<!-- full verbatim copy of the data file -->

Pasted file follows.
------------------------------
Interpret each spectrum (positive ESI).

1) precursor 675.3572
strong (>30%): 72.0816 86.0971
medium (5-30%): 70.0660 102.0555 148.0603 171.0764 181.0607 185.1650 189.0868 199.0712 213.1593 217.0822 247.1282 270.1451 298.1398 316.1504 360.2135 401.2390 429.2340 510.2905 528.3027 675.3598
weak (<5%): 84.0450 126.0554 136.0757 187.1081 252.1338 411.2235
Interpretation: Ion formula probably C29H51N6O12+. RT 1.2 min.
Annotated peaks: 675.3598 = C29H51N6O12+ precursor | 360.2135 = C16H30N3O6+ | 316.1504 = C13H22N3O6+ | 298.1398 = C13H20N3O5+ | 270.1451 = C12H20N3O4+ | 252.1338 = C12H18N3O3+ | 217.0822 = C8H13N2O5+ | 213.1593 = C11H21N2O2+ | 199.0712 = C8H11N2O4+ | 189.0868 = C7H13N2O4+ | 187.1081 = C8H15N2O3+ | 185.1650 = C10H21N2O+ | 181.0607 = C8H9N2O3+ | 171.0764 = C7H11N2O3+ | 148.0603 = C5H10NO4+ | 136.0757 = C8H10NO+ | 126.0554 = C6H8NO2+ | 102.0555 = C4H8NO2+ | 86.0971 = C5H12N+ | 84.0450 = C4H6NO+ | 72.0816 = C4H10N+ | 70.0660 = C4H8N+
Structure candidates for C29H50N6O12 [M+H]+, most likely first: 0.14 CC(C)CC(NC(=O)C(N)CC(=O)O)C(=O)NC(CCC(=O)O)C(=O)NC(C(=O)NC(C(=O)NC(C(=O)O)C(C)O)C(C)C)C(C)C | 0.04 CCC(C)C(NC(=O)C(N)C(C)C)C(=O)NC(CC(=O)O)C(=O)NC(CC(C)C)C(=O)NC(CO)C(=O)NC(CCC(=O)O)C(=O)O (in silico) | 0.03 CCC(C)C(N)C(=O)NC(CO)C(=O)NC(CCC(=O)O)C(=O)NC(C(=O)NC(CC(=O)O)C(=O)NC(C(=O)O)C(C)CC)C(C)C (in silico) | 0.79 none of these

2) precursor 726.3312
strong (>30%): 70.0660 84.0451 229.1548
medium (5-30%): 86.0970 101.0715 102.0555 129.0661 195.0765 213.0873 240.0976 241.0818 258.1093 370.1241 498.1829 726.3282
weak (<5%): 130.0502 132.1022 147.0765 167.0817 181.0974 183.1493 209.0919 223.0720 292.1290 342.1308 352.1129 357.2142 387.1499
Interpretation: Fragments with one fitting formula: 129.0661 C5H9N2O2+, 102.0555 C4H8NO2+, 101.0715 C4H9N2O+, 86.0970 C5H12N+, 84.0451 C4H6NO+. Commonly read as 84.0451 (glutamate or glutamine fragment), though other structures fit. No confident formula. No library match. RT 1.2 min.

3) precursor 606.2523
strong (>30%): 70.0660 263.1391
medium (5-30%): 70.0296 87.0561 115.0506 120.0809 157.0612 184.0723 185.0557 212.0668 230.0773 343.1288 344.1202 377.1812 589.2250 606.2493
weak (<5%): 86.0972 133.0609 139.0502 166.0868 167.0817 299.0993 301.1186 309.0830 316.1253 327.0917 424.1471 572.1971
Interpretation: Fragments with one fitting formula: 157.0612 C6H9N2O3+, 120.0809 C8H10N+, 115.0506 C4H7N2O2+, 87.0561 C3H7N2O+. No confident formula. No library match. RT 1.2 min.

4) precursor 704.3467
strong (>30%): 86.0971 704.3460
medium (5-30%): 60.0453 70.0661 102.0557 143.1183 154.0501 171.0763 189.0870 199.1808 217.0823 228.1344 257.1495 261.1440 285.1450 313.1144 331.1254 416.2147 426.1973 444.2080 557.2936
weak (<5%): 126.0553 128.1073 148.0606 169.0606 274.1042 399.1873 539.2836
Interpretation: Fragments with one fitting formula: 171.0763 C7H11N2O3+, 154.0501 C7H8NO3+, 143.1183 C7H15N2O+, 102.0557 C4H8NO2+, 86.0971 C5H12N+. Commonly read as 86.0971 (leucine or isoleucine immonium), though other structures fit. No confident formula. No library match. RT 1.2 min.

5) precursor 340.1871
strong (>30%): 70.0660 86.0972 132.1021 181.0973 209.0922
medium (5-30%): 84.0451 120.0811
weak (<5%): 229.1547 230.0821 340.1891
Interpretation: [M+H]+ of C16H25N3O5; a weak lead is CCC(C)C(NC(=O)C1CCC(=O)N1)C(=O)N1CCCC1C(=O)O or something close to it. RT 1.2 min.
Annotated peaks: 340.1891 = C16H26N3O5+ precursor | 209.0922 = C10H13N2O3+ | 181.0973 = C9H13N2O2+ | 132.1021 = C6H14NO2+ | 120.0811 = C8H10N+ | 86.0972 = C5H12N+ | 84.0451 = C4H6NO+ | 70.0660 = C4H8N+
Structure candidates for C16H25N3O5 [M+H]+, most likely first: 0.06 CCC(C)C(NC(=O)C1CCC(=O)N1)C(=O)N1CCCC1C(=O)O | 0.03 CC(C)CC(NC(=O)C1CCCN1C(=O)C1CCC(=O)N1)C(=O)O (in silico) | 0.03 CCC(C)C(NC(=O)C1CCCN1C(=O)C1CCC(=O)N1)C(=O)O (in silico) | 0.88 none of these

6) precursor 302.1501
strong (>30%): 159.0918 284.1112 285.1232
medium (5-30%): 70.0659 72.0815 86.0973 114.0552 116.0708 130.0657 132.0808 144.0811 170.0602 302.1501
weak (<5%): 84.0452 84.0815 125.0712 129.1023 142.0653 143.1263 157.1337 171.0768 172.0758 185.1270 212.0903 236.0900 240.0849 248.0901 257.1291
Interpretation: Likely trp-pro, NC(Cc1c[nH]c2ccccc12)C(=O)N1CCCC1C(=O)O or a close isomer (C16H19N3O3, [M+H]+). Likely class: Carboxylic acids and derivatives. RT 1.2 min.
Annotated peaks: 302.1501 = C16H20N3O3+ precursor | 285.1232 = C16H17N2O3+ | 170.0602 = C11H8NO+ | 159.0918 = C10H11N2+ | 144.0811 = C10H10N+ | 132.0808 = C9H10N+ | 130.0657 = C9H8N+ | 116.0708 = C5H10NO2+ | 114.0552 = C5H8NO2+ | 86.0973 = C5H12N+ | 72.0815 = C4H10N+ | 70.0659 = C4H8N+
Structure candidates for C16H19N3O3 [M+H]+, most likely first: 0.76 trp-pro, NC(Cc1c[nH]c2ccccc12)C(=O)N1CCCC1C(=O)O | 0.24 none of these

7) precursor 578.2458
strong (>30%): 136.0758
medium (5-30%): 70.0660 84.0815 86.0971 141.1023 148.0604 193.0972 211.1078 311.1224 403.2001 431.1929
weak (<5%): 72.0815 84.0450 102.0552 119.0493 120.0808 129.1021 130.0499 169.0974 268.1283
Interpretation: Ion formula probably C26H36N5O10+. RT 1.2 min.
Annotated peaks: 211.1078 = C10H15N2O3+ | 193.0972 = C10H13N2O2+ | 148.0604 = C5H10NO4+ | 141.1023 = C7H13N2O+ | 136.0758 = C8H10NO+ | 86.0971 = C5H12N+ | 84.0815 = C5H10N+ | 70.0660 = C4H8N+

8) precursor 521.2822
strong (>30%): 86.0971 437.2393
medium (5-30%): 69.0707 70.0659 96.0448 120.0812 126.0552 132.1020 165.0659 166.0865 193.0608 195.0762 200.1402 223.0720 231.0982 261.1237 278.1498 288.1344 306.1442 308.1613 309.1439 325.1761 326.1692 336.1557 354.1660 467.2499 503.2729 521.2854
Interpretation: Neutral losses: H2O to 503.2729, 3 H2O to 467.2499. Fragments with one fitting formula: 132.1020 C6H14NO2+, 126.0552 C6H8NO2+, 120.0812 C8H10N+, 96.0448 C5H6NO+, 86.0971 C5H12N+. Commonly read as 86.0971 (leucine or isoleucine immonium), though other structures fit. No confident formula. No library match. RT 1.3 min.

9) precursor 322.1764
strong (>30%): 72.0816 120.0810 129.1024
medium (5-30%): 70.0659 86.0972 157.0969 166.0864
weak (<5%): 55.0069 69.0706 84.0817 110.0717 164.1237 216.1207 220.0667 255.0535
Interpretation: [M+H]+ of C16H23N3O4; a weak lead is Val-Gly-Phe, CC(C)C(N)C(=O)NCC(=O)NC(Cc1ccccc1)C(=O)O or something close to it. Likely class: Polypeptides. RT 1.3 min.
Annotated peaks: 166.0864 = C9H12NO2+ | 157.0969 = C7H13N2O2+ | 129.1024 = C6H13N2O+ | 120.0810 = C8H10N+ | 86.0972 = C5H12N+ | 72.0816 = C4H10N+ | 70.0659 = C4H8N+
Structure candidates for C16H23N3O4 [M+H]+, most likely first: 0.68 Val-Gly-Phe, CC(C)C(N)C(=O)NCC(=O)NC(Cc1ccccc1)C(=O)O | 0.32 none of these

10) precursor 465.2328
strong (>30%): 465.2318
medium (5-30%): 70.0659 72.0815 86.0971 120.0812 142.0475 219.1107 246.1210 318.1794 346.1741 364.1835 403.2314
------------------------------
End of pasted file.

Interpret each spectrum (positive ESI).

1) precursor 675.3572
strong (>30%): 72.0816 86.0971
medium (5-30%): 70.0660 102.0555 148.0603 171.0764 181.0607 185.1650 189.0868 199.0712 213.1593 217.0822 247.1282 270.1451 298.1398 316.1504 360.2135 401.2390 429.2340 510.2905 528.3027 675.3598
weak (<5%): 84.0450 126.0554 136.0757 187.1081 252.1338 411.2235
Interpretation: Ion formula probably C29H51N6O12+. RT 1.2 min.
Annotated peaks: 675.3598 = C29H51N6O12+ precursor | 360.2135 = C16H30N3O6+ | 316.1504 = C13H22N3O6+ | 298.1398 = C13H20N3O5+ | 270.1451 = C12H20N3O4+ | 252.1338 = C12H18N3O3+ | 217.0822 = C8H13N2O5+ | 213.1593 = C11H21N2O2+ | 199.0712 = C8H11N2O4+ | 189.0868 = C7H13N2O4+ | 187.1081 = C8H15N2O3+ | 185.1650 = C10H21N2O+ | 181.0607 = C8H9N2O3+ | 171.0764 = C7H11N2O3+ | 148.0603 = C5H10NO4+ | 136.0757 = C8H10NO+ | 126.0554 = C6H8NO2+ | 102.0555 = C4H8NO2+ | 86.0971 = C5H12N+ | 84.0450 = C4H6NO+ | 72.0816 = C4H10N+ | 70.0660 = C4H8N+
Structure candidates for C29H50N6O12 [M+H]+, most likely first: 0.14 CC(C)CC(NC(=O)C(N)CC(=O)O)C(=O)NC(CCC(=O)O)C(=O)NC(C(=O)NC(C(=O)NC(C(=O)O)C(C)O)C(C)C)C(C)C | 0.04 CCC(C)C(NC(=O)C(N)C(C)C)C(=O)NC(CC(=O)O)C(=O)NC(CC(C)C)C(=O)NC(CO)C(=O)NC(CCC(=O)O)C(=O)O (in silico) | 0.03 CCC(C)C(N)C(=O)NC(CO)C(=O)NC(CCC(=O)O)C(=O)NC(C(=O)NC(CC(=O)O)C(=O)NC(C(=O)O)C(C)CC)C(C)C (in silico) | 0.79 none of these

2) precursor 726.3312
strong (>30%): 70.0660 84.0451 229.1548
medium (5-30%): 86.0970 101.0715 102.0555 129.0661 195.0765 213.0873 240.0976 241.0818 258.1093 370.1241 498.1829 726.3282
weak (<5%): 130.0502 132.1022 147.0765 167.0817 181.0974 183.1493 209.0919 223.0720 292.1290 342.1308 352.1129 357.2142 387.1499
Interpretation: Fragments with one fitting formula: 129.0661 C5H9N2O2+, 102.0555 C4H8NO2+, 101.0715 C4H9N2O+, 86.0970 C5H12N+, 84.0451 C4H6NO+. Commonly read as 84.0451 (glutamate or glutamine fragment), though other structures fit. No confident formula. No library match. RT 1.2 min.

3) precursor 606.2523
strong (>30%): 70.0660 263.1391
medium (5-30%): 70.0296 87.0561 115.0506 120.0809 157.0612 184.0723 185.0557 212.0668 230.0773 343.1288 344.1202 377.1812 589.2250 606.2493
weak (<5%): 86.0972 133.0609 139.0502 166.0868 167.0817 299.0993 301.1186 309.0830 316.1253 327.0917 424.1471 572.1971
Interpretation: Fragments with one fitting formula: 157.0612 C6H9N2O3+, 120.0809 C8H10N+, 115.0506 C4H7N2O2+, 87.0561 C3H7N2O+. No confident formula. No library match. RT 1.2 min.

4) precursor 704.3467
strong (>30%): 86.0971 704.3460
medium (5-30%): 60.0453 70.0661 102.0557 143.1183 154.0501 171.0763 189.0870 199.1808 217.0823 228.1344 257.1495 261.1440 285.1450 313.1144 331.1254 416.2147 426.1973 444.2080 557.2936
weak (<5%): 126.0553 128.1073 148.0606 169.0606 274.1042 399.1873 539.2836
Interpretation: Fragments with one fitting formula: 171.0763 C7H11N2O3+, 154.0501 C7H8NO3+, 143.1183 C7H15N2O+, 102.0557 C4H8NO2+, 86.0971 C5H12N+. Commonly read as 86.0971 (leucine or isoleucine immonium), though other structures fit. No confident formula. No library match. RT 1.2 min.

5) precursor 340.1871
strong (>30%): 70.0660 86.0972 132.1021 181.0973 209.0922
medium (5-30%): 84.0451 120.0811
weak (<5%): 229.1547 230.0821 340.1891
Interpretation: [M+H]+ of C16H25N3O5; a weak lead is CCC(C)C(NC(=O)C1CCC(=O)N1)C(=O)N1CCCC1C(=O)O or something close to it. RT 1.2 min.
Annotated peaks: 340.1891 = C16H26N3O5+ precursor | 209.0922 = C10H13N2O3+ | 181.0973 = C9H13N2O2+ | 132.1021 = C6H14NO2+ | 120.0811 = C8H10N+ | 86.0972 = C5H12N+ | 84.0451 = C4H6NO+ | 70.0660 = C4H8N+
Structure candidates for C16H25N3O5 [M+H]+, most likely first: 0.06 CCC(C)C(NC(=O)C1CCC(=O)N1)C(=O)N1CCCC1C(=O)O | 0.03 CC(C)CC(NC(=O)C1CCCN1C(=O)C1CCC(=O)N1)C(=O)O (in silico) | 0.03 CCC(C)C(NC(=O)C1CCCN1C(=O)C1CCC(=O)N1)C(=O)O (in silico) | 0.88 none of these

6) precursor 302.1501
strong (>30%): 159.0918 284.1112 285.1232
medium (5-30%): 70.0659 72.0815 86.0973 114.0552 116.0708 130.0657 132.0808 144.0811 170.0602 302.1501
weak (<5%): 84.0452 84.0815 125.0712 129.1023 142.0653 143.1263 157.1337 171.0768 172.0758 185.1270 212.0903 236.0900 240.0849 248.0901 257.1291
Interpretation: Likely trp-pro, NC(Cc1c[nH]c2ccccc12)C(=O)N1CCCC1C(=O)O or a close isomer (C16H19N3O3, [M+H]+). Likely class: Carboxylic acids and derivatives. RT 1.2 min.
Annotated peaks: 302.1501 = C16H20N3O3+ precursor | 285.1232 = C16H17N2O3+ | 170.0602 = C11H8NO+ | 159.0918 = C10H11N2+ | 144.0811 = C10H10N+ | 132.0808 = C9H10N+ | 130.0657 = C9H8N+ | 116.0708 = C5H10NO2+ | 114.0552 = C5H8NO2+ | 86.0973 = C5H12N+ | 72.0815 = C4H10N+ | 70.0659 = C4H8N+
Structure candidates for C16H19N3O3 [M+H]+, most likely first: 0.76 trp-pro, NC(Cc1c[nH]c2ccccc12)C(=O)N1CCCC1C(=O)O | 0.24 none of these

7) precursor 578.2458
strong (>30%): 136.0758
medium (5-30%): 70.0660 84.0815 86.0971 141.1023 148.0604 193.0972 211.1078 311.1224 403.2001 431.1929
weak (<5%): 72.0815 84.0450 102.0552 119.0493 120.0808 129.1021 130.0499 169.0974 268.1283
Interpretation: Ion formula probably C26H36N5O10+. RT 1.2 min.
Annotated peaks: 211.1078 = C10H15N2O3+ | 193.0972 = C10H13N2O2+ | 148.0604 = C5H10NO4+ | 141.1023 = C7H13N2O+ | 136.0758 = C8H10NO+ | 86.0971 = C5H12N+ | 84.0815 = C5H10N+ | 70.0660 = C4H8N+

8) precursor 521.2822
strong (>30%): 86.0971 437.2393
medium (5-30%): 69.0707 70.0659 96.0448 120.0812 126.0552 132.1020 165.0659 166.0865 193.0608 195.0762 200.1402 223.0720 231.0982 261.1237 278.1498 288.1344 306.1442 308.1613 309.1439 325.1761 326.1692 336.1557 354.1660 467.2499 503.2729 521.2854
Interpretation: Neutral losses: H2O to 503.2729, 3 H2O to 467.2499. Fragments with one fitting formula: 132.1020 C6H14NO2+, 126.0552 C6H8NO2+, 120.0812 C8H10N+, 96.0448 C5H6NO+, 86.0971 C5H12N+. Commonly read as 86.0971 (leucine or isoleucine immonium), though other structures fit. No confident formula. No library match. RT 1.3 min.

9) precursor 322.1764
strong (>30%): 72.0816 120.0810 129.1024
medium (5-30%): 70.0659 86.0972 157.0969 166.0864
weak (<5%): 55.0069 69.0706 84.0817 110.0717 164.1237 216.1207 220.0667 255.0535
Interpretation: [M+H]+ of C16H23N3O4; a weak lead is Val-Gly-Phe, CC(C)C(N)C(=O)NCC(=O)NC(Cc1ccccc1)C(=O)O or something close to it. Likely class: Polypeptides. RT 1.3 min.
Annotated peaks: 166.0864 = C9H12NO2+ | 157.0969 = C7H13N2O2+ | 129.1024 = C6H13N2O+ | 120.0810 = C8H10N+ | 86.0972 = C5H12N+ | 72.0816 = C4H10N+ | 70.0659 = C4H8N+
Structure candidates for C16H23N3O4 [M+H]+, most likely first: 0.68 Val-Gly-Phe, CC(C)C(N)C(=O)NCC(=O)NC(Cc1ccccc1)C(=O)O | 0.32 none of these

10) precursor 465.2328
strong (>30%): 465.2318
medium (5-30%): 70.0659 72.0815 86.0971 120.0812 142.0475 219.1107 246.1210 318.1794 346.1741 364.1835 403.2314